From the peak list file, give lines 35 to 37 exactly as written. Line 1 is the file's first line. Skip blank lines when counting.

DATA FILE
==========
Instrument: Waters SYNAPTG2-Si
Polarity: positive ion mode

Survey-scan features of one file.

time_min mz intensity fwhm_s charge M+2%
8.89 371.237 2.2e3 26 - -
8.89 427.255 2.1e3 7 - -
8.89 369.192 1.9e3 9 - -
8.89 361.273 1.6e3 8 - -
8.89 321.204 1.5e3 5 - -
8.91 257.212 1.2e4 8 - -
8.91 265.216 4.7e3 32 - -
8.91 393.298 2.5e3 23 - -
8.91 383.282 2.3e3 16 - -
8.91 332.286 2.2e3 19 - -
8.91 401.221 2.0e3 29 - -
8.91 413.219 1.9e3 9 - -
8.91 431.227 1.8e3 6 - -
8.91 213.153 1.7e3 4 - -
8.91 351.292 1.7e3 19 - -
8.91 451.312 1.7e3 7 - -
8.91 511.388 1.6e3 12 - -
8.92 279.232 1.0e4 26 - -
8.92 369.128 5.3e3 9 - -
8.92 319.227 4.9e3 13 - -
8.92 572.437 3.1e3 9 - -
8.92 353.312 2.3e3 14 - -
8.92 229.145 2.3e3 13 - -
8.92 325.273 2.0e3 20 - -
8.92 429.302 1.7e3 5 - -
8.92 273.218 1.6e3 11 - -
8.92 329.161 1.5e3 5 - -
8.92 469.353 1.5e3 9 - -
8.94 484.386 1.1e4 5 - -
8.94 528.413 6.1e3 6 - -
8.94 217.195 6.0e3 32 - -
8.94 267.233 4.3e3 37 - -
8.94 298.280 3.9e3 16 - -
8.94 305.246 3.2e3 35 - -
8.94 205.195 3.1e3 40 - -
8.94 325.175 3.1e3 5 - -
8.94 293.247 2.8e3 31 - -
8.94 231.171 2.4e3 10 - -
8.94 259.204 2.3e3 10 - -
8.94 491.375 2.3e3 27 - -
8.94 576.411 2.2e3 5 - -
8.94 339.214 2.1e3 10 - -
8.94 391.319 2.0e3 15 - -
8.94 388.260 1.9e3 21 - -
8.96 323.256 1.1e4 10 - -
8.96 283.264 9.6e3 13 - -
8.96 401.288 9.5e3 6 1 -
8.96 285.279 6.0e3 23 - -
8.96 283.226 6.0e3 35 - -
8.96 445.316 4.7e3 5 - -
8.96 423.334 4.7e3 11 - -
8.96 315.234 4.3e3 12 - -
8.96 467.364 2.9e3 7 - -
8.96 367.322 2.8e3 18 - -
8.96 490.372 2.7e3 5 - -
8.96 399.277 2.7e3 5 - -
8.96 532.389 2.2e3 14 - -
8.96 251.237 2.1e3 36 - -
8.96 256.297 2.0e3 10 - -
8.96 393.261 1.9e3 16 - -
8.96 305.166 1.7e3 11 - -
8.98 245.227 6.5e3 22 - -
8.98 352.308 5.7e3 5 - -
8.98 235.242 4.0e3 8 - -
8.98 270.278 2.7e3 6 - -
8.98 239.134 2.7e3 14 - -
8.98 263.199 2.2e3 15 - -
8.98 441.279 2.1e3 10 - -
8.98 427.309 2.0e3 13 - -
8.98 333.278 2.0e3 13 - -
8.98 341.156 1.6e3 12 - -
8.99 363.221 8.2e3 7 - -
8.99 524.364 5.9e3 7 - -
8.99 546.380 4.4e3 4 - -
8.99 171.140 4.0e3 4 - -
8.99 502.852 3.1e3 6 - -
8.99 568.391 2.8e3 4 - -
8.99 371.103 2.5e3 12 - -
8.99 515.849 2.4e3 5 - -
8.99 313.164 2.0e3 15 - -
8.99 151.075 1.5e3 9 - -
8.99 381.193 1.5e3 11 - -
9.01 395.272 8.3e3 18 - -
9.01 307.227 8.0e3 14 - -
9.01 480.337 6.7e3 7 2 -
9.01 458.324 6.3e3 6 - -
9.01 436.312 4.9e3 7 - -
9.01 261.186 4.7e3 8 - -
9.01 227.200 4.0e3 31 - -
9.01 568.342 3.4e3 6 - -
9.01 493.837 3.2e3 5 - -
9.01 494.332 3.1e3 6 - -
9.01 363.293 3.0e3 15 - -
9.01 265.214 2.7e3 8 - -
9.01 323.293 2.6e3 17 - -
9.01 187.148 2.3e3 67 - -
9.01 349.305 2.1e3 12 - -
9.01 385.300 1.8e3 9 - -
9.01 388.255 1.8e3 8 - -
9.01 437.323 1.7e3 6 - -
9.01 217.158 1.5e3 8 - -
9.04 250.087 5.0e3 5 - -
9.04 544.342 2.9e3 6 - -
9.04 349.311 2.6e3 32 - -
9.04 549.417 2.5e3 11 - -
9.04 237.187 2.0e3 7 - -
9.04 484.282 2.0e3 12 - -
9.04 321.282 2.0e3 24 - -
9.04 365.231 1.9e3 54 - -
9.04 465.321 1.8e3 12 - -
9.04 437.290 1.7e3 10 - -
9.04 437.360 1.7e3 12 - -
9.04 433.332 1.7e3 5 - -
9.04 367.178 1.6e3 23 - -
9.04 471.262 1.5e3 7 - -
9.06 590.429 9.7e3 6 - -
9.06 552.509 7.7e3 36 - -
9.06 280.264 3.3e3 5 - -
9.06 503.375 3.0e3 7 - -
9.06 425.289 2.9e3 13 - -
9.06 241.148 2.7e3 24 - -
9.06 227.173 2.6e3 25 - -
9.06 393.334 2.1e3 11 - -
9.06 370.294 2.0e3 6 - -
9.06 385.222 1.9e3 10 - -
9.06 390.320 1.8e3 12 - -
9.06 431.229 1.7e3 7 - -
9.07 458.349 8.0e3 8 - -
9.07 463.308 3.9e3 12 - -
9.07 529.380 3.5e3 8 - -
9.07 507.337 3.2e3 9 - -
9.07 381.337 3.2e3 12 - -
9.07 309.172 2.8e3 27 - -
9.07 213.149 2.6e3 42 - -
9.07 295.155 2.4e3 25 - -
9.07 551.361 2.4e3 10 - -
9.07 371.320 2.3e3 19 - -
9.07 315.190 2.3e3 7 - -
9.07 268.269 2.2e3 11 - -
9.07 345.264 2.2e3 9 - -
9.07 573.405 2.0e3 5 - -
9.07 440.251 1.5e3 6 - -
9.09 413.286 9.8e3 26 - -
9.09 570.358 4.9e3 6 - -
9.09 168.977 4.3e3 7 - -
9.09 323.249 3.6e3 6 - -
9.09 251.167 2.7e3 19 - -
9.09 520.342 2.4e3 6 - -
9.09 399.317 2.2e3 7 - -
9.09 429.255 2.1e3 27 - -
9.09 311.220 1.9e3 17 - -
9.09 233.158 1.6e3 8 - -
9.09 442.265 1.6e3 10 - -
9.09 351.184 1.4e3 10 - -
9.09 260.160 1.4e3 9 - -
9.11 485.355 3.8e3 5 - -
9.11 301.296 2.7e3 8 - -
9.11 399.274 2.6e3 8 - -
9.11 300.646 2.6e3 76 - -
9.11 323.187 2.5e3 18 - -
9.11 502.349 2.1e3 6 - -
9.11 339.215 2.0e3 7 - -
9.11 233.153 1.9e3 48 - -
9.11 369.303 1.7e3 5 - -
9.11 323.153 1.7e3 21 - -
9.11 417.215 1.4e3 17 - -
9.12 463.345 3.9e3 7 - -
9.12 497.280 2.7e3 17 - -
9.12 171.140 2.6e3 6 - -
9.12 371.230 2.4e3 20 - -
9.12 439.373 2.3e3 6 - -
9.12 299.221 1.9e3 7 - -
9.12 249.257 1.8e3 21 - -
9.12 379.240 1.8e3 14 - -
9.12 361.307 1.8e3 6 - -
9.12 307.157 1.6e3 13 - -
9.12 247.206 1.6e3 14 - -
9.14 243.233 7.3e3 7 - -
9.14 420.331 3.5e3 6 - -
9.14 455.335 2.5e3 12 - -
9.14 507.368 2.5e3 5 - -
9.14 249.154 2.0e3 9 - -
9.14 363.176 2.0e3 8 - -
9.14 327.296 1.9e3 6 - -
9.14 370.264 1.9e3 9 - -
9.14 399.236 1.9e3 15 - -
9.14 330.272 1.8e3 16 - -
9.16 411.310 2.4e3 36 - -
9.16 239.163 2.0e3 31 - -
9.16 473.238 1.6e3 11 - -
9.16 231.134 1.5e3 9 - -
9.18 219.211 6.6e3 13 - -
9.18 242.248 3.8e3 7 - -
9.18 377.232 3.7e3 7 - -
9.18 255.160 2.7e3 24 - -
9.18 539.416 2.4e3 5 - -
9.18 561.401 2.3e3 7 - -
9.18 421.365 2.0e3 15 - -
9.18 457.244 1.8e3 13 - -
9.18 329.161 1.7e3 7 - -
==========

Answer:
8.94 217.195 6.0e3 32 - -
8.94 267.233 4.3e3 37 - -
8.94 298.280 3.9e3 16 - -